I'm pulling a few quotes for an article by Kenneth Wong published at Desktop Engineering. The title of the article is: “Autodesk Joins the Hybrid CAD Movement with Inventor Fusion". Has Autodesk solved the unsolvable?
“So what distinguishes Inventor Fusion’s underlying technology from its rival Synchronous Technology, made available via Siemens’ NX and Solid Edge software? The answer is, in Anagnost’s words, “a two-way street; the ability to move back and forth seamlessly between the two modeling paradigms.””
When creating 3D geometry, a CAD system is either capturing information about the modeling operation; history-based, or it is not; history-free. When editing, you are either editing the captured information resulting in different geometry, or you are directly editing the geometry. It really is that simple. Some argue with me on this, but how can it capture and not capture at the same time? It can get a bit more complicated with direct edits within a history-based system. These edits (including information about the edit) are usually captured within the tree to preserve them during the next regeneration of the tree. The exception is when a parameter of an existing modeling feature, within the tree, is dynamically and graphically changed and it appears to the eye as a “direct edit”. In any case the rule still applies. So how do you “move back and forth seamlessly between the two modeling paradigms” of creating history and not creating history, or perhaps editing history or editing geometry? Hum... Sounds confusing to me.
“Anagnost says, with Inventor Fusion, you can make a change using direct editing, but if you wish to parametrically refine the geometry deformation after the fact, you may go back to the feature tree to modify the parameters. He clarifies that Inventor Fusion automatically figures out the parametric modeling steps necessary to accomplish the direct edits, “including the order of dependencies.””
This comment only refers to editing geometry, so maybe I'm making the incorrect assumption that you can actually create geometry/parts using Inventor Fusion. Maybe it is just an editing tool. The comment: “Inventor Fusion automatically figures out the parametric modeling steps necessary to accomplish the direct edits, “including the order of dependencies.”” would indicate that Autodesk has solved a very complex problem that many companies for many years, including SolidWorks, have been trying to solve: the ability to scan a dumb solid, or partially dumb solid, and build a useful feature tree, including parameters, that fits the users design intent. This statement would indicate that Inventor Fusion has the capability to walk through the topology of a solid model and identify and recognize meaningful features from it (this is nothing new: feature recognition). Then it would be able to create and associate sketches (if needed), parameters and conditions to these recognized features. Then, order the features in a meaningful and useful way. And it would all need to be done in a way that would fit the users design intent - “automatically”. This would be very cool, but I kind of doubt it – show me.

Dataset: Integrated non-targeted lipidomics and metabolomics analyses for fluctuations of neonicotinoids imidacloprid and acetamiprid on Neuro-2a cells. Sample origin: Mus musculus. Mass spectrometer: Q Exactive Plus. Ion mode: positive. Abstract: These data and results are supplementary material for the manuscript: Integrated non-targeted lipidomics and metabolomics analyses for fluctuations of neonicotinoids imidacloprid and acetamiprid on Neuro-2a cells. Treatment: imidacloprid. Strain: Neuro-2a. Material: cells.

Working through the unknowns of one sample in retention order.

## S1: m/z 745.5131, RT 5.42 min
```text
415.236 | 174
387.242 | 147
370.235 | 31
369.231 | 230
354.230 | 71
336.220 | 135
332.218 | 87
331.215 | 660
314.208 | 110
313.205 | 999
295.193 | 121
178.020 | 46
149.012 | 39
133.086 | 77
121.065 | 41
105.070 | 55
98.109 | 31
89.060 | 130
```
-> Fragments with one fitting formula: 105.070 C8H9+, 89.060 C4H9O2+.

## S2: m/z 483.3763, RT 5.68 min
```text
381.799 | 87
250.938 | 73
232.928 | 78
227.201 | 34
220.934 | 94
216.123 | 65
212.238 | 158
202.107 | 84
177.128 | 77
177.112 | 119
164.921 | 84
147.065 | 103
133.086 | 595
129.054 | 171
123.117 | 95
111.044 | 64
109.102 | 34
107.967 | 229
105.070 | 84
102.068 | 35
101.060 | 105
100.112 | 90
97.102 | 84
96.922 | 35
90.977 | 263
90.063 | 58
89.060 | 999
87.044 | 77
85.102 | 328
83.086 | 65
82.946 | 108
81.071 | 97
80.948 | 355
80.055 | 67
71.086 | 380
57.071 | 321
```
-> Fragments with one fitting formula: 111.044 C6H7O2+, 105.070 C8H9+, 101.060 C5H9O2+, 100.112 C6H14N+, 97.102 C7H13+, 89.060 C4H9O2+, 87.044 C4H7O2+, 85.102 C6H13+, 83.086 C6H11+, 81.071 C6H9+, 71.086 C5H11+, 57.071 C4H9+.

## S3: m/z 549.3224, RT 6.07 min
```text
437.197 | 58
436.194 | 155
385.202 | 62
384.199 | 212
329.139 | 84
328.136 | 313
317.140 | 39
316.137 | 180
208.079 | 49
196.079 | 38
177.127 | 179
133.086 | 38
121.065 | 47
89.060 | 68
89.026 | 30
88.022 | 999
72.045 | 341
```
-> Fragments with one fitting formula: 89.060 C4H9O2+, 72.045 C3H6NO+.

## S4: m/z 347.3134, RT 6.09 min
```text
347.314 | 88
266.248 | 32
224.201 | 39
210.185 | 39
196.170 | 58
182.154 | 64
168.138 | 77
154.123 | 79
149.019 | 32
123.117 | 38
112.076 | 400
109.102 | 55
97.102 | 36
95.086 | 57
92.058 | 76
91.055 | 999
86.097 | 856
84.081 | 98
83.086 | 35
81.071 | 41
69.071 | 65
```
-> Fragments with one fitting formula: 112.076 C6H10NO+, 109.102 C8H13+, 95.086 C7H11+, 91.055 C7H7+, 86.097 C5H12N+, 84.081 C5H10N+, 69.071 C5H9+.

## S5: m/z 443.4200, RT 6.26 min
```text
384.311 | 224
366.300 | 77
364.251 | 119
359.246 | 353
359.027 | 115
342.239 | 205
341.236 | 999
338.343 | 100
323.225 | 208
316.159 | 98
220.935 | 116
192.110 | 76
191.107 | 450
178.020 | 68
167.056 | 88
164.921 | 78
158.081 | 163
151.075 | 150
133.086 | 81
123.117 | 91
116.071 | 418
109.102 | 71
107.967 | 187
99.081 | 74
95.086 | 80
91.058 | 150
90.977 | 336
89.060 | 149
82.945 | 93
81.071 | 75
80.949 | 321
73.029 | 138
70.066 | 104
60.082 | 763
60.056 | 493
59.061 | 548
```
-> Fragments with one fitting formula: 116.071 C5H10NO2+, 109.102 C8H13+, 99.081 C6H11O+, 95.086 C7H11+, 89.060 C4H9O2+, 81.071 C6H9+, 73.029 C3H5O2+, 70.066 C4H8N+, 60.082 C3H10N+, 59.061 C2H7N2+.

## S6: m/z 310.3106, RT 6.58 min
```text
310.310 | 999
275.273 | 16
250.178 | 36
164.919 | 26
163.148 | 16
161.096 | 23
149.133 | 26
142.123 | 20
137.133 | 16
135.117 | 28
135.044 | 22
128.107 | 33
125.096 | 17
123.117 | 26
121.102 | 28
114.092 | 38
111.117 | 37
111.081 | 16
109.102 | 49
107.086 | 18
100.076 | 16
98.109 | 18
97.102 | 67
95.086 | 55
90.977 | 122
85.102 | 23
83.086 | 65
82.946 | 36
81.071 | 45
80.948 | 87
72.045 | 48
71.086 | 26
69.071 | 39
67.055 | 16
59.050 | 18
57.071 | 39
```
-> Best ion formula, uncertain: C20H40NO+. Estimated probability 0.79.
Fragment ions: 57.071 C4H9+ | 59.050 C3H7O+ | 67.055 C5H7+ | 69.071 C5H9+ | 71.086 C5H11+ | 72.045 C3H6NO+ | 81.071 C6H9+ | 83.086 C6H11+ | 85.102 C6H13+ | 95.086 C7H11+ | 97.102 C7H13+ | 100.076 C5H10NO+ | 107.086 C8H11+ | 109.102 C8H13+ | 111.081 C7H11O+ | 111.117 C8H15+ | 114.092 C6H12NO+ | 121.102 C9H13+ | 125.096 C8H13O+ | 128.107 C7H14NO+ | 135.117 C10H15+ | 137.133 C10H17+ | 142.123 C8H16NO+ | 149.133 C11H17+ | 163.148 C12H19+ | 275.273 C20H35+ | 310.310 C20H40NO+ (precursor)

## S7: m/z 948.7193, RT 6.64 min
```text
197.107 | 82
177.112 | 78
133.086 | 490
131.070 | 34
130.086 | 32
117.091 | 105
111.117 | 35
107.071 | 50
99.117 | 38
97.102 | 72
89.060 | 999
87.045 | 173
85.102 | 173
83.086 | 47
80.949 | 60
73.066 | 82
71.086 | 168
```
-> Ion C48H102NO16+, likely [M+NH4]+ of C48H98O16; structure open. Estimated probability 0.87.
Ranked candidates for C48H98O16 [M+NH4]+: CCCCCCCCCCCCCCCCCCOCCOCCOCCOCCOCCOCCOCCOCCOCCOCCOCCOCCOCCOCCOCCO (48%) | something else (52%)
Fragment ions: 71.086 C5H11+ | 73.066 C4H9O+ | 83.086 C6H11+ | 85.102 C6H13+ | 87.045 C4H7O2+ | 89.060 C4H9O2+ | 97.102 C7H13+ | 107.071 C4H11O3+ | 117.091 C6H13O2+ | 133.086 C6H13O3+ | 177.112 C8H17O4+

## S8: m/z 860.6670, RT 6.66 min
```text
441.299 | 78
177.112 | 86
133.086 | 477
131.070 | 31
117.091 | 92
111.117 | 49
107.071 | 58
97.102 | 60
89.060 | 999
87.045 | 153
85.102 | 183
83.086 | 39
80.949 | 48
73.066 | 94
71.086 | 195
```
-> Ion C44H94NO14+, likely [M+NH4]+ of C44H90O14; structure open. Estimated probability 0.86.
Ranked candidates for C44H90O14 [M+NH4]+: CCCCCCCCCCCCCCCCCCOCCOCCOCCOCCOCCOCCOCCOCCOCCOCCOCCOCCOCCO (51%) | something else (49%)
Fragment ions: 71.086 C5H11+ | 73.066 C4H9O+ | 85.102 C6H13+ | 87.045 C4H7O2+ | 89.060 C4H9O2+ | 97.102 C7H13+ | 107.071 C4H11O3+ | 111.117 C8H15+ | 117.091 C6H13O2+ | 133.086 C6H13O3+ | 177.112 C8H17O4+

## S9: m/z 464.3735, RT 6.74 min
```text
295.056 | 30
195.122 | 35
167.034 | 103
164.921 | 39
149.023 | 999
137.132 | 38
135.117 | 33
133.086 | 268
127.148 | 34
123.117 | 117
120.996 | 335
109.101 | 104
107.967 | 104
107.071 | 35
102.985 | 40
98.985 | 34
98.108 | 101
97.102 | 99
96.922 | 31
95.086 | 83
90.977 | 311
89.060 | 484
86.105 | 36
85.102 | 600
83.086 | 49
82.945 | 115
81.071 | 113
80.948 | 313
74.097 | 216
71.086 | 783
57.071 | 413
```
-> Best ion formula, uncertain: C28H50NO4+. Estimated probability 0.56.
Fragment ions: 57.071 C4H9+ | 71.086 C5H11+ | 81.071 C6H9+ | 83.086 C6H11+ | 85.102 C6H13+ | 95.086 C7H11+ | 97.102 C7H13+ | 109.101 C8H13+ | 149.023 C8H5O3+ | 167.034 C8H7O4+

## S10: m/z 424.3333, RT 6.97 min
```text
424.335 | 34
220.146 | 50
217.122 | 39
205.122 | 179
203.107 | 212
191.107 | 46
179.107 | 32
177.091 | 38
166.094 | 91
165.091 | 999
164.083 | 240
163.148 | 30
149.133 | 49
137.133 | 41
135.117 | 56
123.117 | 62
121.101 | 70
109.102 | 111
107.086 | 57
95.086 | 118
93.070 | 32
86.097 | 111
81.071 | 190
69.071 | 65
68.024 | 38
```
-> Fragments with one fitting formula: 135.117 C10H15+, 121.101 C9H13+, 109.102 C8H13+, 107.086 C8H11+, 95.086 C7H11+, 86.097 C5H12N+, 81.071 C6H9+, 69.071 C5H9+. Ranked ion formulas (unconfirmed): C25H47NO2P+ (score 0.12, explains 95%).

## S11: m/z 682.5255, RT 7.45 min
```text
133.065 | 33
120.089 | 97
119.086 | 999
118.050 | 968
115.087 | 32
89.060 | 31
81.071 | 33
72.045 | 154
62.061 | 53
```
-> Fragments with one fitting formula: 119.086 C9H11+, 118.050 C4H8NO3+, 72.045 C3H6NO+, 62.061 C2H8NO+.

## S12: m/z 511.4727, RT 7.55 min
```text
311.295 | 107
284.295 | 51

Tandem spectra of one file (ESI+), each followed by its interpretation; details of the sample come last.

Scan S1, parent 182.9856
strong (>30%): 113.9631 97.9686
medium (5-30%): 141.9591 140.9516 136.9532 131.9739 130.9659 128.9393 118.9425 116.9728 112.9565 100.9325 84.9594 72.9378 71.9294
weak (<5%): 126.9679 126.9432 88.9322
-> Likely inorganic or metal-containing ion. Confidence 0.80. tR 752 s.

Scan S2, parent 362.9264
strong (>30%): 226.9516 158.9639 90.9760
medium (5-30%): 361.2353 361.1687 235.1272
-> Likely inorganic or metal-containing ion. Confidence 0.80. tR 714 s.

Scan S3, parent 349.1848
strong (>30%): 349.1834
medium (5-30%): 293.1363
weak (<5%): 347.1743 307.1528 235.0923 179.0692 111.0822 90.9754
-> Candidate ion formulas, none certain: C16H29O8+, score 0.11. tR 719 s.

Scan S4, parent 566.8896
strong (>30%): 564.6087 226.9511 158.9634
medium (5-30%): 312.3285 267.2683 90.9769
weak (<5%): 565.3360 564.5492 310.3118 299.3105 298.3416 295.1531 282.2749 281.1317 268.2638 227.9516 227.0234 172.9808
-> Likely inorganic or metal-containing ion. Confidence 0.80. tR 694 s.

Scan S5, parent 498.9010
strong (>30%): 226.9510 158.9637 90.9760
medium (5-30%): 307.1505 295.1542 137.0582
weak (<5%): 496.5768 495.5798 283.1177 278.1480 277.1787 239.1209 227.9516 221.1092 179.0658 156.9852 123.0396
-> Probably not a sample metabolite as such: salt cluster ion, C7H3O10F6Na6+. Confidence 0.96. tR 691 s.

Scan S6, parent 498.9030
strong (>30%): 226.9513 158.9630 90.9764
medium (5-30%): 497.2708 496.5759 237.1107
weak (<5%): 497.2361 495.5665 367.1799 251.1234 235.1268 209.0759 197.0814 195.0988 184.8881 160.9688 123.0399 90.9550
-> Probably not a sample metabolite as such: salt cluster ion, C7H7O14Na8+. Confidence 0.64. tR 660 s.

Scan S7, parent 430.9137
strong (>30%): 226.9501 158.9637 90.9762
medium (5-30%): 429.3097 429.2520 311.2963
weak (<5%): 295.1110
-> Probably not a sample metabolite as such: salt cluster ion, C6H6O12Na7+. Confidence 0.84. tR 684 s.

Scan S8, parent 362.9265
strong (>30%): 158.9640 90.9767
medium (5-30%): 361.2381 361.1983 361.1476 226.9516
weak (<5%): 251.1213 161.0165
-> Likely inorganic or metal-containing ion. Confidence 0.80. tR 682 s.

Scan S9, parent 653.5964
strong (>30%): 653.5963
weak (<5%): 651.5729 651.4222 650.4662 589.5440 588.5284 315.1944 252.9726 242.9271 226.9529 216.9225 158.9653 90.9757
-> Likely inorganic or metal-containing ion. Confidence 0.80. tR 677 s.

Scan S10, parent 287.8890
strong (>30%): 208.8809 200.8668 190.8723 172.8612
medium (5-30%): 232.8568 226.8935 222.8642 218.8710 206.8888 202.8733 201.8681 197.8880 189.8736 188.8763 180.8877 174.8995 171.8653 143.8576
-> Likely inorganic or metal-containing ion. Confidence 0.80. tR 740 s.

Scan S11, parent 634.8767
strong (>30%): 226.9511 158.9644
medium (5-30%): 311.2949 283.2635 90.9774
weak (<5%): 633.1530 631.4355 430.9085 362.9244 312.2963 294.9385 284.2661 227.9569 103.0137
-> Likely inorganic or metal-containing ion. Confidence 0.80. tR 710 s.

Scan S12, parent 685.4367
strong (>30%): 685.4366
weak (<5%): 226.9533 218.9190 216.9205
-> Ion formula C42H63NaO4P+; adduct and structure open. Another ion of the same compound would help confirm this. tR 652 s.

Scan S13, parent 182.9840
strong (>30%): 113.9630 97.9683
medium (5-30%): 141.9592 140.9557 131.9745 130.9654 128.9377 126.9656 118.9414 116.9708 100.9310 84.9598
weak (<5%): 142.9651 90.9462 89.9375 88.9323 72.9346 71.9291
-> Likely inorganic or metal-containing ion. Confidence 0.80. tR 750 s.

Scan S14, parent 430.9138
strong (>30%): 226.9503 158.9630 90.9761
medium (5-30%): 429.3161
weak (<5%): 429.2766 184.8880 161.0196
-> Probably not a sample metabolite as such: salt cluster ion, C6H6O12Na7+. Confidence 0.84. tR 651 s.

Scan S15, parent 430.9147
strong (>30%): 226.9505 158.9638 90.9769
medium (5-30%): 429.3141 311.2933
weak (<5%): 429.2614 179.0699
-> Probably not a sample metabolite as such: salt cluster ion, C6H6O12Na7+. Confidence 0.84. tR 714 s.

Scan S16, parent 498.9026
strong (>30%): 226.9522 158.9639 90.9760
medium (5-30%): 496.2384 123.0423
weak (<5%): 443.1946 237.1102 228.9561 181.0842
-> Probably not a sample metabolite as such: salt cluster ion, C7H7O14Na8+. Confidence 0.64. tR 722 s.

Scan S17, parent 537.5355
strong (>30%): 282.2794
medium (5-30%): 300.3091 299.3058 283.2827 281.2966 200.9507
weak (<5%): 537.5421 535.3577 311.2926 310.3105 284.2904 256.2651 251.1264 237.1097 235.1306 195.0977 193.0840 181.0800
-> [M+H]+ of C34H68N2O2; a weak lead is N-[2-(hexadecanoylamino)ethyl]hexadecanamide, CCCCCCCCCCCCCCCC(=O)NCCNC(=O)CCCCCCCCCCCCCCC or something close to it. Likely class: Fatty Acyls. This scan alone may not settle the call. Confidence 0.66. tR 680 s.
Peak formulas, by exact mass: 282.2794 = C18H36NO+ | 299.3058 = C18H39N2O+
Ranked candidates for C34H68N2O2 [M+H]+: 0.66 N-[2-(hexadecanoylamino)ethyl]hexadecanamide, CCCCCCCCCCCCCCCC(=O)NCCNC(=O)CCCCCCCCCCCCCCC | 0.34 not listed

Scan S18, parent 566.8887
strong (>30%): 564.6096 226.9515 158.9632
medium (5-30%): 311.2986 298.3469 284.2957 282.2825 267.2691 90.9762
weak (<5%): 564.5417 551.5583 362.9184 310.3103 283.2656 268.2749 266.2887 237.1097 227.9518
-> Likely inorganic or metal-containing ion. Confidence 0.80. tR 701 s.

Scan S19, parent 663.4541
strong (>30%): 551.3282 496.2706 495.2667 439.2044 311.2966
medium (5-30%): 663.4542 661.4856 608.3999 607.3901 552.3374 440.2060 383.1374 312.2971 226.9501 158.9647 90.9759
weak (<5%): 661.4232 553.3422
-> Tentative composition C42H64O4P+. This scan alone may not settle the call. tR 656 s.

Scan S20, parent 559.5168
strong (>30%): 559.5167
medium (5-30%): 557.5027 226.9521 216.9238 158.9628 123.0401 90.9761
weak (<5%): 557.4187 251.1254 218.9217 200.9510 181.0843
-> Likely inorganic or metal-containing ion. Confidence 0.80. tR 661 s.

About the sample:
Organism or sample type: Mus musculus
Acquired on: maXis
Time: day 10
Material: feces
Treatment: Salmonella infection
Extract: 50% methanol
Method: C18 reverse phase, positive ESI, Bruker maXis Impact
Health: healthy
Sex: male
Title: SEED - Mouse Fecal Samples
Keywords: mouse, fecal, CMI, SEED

"Dan Staples, director of Solid Edge development at Siemens, says, “If you make a decision to move to Synchronous Technology’s way of modeling, you actually have no reason to revert back to the traditional way of modeling. Synchronous Technology is a superset of technologies.”"
When you move from “History Mode” to “History Free Mode” in NX or Solid Edge, you lose the history tree, and the system will clearly warn you of this. With Synchronous Technology you can still parametrically control the history-free model, ("superset of technologies", i.e. parametrics with history-free modeling), just like you can in CoCreate Modeling, but you do lose the tree. With ST you can toggle back to “History Mode”, but it will not and cannot recreate a useful tree and feature structure from the history-free “dumb” model. As such there is infact, as Dan states, "no reason to revert back”. The term "superset of technologies" is refering to the combination of parametrics with history-free modeling, not history-based with history-free. Combining parametrics with history-free modeling is something that most all history-free systems on the market can already do. It's nothing new, although ST does a nice job of it. Are these guys talking about the same thing? "two modeling paradigms"? "superset of technologies"? I'm confused.
It is great to see Autodesk jumping on the direct modeling wagon to further validate the need for more intuitive and flexible modeling tools, and it will certainly be enjoyable to watch as things mature. Maybe they really have invented some amazing new technology. We will watch and see. Just don’t get too excited or perhaps baffled by all the flashy marketing stuff.